Debunking the Stranger in the Bushes Myth: The Case for Sexual Assault Protection Orders
64 Pages Posted: 11 Oct 2016 Last revised: 17 Apr 2018
Date Written: October 8, 2016
Rape mythologies about the “stranger lurking in the bushes” continue to inform attitudes and decisions by law enforcement personnel, judges, and juries. These archaic stereotypes prejudice sexual assault victims by conditioning factfinders to distrust rape allegations lacking corroborative evidence of a physical struggle with a stranger. In reality, over three-quarters of all sexual assaults in the United States are committed by someone known to the victim; more often than not the victim and perpetrator live, work, or attend school together. Given the perpetuation of rape myths, the incarceration rate for these “acquaintance rape” offenders currently stands at less than 1%. The failure of the criminal justice system to protect sexual assault victims from perpetrators with ongoing access to their victims puts victims at genuine risk of future harm. Moreover, existing civil restraining order statutes remain largely unavailable to sexual assault victims, because these statutes either require the presence of a romantic relationship or impose an unattainably high burden of proof for victims with little extrinsic evidence of physical assault. This Article advocates for a new Sexual Assault Protection Order that imposes no relationship requirement, operates under a lower burden of proof, and provides carefully-tailored prospective relief specifically designed for sexual assault victims. This Article also considers the constitutional concerns of critics who argue that restraining order hearings impermissibly adjudicate criminal guilt under more permissive civil procedures. The Article concludes by balancing these competing concerns, and recommending a model Sexual Assault Protection Order that can both provide tangible, attainable protection remedies to victims and adequately protect the rights of the accused.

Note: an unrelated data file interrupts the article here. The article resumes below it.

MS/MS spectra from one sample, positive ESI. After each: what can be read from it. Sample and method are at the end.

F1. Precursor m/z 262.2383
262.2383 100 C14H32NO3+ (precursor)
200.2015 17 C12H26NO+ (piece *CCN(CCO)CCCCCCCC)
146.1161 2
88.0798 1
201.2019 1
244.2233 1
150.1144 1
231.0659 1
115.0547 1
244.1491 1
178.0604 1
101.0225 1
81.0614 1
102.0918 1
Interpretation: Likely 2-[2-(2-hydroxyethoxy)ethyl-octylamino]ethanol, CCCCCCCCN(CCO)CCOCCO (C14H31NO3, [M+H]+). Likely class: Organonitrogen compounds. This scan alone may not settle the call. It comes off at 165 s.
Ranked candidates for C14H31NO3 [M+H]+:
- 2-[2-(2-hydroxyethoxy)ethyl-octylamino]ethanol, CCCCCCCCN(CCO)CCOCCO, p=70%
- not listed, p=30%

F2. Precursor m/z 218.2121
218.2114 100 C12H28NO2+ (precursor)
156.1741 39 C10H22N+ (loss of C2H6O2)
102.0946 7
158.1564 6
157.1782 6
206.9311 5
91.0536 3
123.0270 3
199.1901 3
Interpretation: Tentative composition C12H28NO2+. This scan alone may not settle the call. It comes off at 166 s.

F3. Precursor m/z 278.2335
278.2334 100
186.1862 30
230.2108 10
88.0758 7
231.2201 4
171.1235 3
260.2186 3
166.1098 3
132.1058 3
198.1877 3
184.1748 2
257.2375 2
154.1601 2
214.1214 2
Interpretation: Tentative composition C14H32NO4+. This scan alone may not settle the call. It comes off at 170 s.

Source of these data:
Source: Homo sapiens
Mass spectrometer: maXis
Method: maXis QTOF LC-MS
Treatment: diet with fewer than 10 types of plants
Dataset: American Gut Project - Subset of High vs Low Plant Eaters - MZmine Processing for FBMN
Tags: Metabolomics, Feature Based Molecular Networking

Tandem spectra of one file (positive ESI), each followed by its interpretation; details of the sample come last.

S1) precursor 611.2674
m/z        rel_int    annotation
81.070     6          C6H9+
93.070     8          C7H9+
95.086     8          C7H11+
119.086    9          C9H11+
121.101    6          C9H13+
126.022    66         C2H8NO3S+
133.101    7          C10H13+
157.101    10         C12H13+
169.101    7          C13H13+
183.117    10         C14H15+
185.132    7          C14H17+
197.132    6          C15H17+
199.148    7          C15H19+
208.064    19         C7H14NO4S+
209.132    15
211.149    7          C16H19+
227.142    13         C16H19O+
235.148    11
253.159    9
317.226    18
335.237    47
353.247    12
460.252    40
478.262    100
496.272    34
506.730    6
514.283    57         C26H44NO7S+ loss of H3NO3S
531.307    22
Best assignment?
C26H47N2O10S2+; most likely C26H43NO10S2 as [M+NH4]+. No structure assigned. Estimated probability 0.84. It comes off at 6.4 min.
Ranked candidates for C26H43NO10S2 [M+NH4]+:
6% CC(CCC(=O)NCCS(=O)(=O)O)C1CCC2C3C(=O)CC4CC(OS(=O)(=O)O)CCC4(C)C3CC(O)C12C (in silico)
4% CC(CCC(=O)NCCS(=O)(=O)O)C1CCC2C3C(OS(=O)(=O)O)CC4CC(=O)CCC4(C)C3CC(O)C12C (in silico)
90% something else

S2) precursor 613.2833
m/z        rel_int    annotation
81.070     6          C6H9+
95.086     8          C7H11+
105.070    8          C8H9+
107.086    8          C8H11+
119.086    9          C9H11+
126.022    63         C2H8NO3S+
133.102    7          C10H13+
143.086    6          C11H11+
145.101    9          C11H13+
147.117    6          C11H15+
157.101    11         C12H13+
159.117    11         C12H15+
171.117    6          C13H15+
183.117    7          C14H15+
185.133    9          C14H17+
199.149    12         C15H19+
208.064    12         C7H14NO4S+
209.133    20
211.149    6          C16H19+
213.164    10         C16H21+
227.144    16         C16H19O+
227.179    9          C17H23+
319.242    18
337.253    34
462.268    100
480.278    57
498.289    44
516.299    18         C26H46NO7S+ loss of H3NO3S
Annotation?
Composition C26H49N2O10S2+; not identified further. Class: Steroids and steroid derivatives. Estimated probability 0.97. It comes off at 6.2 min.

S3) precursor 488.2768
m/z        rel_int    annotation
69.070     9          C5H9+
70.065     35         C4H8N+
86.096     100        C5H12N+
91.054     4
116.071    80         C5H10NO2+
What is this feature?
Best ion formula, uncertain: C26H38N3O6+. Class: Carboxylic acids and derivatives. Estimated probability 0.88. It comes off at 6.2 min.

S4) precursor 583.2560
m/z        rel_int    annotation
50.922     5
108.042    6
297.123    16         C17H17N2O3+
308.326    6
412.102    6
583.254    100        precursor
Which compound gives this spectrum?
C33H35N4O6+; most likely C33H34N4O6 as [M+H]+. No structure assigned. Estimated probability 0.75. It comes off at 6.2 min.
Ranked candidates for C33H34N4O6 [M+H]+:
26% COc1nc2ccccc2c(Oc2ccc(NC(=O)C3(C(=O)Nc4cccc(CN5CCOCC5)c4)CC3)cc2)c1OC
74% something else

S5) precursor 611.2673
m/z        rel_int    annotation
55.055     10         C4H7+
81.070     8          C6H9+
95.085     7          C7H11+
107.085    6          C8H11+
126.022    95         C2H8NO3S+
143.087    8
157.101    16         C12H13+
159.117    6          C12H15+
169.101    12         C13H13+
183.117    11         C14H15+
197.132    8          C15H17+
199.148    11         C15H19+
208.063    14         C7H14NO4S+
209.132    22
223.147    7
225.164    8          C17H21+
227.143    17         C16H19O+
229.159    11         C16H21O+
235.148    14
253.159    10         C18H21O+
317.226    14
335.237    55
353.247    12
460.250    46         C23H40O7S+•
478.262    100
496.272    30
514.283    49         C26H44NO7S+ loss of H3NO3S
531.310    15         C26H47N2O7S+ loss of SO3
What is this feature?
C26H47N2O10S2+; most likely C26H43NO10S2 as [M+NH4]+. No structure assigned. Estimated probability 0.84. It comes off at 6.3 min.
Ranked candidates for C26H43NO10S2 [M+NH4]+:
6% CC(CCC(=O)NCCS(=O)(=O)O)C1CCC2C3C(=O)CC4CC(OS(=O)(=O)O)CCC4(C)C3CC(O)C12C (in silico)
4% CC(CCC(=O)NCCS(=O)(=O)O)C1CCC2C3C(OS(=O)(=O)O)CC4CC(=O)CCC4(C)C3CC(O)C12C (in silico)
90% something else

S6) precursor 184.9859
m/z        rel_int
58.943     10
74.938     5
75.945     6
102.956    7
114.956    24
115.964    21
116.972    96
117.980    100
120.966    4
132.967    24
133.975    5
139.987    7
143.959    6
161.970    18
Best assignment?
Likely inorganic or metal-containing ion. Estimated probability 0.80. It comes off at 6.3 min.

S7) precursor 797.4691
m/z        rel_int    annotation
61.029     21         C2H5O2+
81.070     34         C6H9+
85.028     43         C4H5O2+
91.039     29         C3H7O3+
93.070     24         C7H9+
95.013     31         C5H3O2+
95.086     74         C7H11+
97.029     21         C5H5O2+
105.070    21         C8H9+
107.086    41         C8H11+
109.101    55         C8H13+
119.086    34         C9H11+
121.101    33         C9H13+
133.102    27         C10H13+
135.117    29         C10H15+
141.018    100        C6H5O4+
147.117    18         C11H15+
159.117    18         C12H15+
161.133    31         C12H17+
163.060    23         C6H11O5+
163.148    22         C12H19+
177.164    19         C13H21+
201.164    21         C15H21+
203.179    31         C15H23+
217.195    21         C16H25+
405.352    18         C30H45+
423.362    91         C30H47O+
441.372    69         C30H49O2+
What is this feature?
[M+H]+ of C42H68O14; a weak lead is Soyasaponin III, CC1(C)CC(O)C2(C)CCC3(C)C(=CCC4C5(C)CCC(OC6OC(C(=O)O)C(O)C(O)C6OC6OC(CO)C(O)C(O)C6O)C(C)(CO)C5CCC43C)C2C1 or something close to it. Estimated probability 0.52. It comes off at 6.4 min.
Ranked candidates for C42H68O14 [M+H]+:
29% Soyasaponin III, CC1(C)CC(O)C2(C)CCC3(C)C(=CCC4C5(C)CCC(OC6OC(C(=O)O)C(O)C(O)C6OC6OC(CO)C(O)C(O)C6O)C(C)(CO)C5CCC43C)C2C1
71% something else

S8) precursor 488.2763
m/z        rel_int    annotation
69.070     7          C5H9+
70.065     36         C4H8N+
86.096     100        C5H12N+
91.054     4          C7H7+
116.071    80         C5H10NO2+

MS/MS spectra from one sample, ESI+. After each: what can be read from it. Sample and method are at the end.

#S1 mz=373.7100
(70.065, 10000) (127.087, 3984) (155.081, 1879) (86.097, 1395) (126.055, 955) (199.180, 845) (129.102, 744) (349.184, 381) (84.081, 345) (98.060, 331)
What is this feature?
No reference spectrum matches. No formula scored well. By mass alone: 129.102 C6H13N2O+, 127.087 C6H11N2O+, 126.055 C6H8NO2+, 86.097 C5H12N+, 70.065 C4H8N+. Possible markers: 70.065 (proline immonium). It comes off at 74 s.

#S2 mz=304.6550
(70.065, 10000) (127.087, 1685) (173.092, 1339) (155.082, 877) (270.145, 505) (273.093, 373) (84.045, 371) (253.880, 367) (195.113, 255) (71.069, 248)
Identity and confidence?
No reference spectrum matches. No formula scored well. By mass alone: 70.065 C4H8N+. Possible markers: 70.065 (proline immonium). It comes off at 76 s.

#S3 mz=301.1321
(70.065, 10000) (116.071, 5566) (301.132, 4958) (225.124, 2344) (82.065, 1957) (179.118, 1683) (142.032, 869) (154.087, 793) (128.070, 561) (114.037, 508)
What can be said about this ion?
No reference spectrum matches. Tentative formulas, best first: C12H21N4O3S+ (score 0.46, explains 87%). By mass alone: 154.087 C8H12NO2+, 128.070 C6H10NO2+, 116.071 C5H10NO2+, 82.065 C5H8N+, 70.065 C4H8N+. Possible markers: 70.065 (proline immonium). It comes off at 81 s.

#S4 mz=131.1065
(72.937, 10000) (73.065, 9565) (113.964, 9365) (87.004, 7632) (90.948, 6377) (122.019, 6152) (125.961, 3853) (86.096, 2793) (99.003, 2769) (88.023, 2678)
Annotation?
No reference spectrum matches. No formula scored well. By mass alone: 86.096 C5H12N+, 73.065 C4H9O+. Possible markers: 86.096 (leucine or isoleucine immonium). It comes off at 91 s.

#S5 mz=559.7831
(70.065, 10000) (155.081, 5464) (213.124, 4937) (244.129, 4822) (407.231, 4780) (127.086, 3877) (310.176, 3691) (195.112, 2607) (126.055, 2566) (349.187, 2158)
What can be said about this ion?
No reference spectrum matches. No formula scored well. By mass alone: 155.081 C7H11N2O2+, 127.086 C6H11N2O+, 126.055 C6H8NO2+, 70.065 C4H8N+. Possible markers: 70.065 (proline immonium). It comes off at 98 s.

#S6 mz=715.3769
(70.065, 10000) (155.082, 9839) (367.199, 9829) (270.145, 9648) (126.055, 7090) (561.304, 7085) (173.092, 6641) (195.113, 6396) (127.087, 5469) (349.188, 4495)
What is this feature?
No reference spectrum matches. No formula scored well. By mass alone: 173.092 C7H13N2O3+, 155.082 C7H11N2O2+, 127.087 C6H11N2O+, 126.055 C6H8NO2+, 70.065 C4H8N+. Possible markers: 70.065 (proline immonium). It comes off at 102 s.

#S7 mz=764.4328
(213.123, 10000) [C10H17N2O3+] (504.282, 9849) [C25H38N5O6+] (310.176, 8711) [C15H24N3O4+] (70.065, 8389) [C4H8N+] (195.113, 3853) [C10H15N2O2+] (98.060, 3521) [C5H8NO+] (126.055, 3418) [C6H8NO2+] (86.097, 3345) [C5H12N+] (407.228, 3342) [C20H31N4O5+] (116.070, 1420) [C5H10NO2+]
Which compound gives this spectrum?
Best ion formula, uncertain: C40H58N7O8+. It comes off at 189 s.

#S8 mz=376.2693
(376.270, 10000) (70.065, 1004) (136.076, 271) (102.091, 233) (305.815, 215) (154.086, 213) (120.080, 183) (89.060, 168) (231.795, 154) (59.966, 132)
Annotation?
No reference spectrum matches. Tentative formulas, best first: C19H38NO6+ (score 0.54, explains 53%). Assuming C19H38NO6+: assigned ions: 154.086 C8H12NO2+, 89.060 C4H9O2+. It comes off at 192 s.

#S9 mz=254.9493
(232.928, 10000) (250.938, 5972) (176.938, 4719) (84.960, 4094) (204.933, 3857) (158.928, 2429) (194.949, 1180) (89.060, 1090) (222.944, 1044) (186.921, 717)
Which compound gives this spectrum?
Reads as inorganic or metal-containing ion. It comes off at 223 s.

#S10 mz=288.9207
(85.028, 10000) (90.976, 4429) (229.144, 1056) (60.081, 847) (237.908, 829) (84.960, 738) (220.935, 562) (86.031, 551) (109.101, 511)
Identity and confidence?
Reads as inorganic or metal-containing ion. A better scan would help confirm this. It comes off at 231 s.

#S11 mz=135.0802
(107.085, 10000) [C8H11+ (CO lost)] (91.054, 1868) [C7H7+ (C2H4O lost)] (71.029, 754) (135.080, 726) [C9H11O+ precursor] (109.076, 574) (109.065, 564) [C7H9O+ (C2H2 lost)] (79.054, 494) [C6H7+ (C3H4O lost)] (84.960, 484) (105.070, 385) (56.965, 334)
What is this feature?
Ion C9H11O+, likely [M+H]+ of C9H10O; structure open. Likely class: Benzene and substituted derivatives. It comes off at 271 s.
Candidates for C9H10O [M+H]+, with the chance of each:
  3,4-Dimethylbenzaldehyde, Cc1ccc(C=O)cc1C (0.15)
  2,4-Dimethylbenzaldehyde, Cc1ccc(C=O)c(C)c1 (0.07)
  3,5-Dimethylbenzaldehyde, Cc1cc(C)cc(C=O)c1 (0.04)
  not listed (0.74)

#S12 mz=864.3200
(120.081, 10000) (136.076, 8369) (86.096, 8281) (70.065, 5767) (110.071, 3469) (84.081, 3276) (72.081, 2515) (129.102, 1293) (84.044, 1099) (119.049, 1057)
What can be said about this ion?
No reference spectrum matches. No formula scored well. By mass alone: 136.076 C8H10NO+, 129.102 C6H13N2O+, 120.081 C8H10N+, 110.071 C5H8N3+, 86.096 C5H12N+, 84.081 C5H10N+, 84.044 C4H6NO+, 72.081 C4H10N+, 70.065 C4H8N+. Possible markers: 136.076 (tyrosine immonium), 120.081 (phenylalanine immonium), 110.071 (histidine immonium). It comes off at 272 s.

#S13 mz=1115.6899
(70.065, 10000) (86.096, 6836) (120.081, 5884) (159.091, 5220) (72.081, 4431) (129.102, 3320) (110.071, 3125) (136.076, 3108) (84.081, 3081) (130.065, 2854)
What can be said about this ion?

Keywords: sexual assault, rape, restraining order, protection order, gun rights, constitutional law, burden of proof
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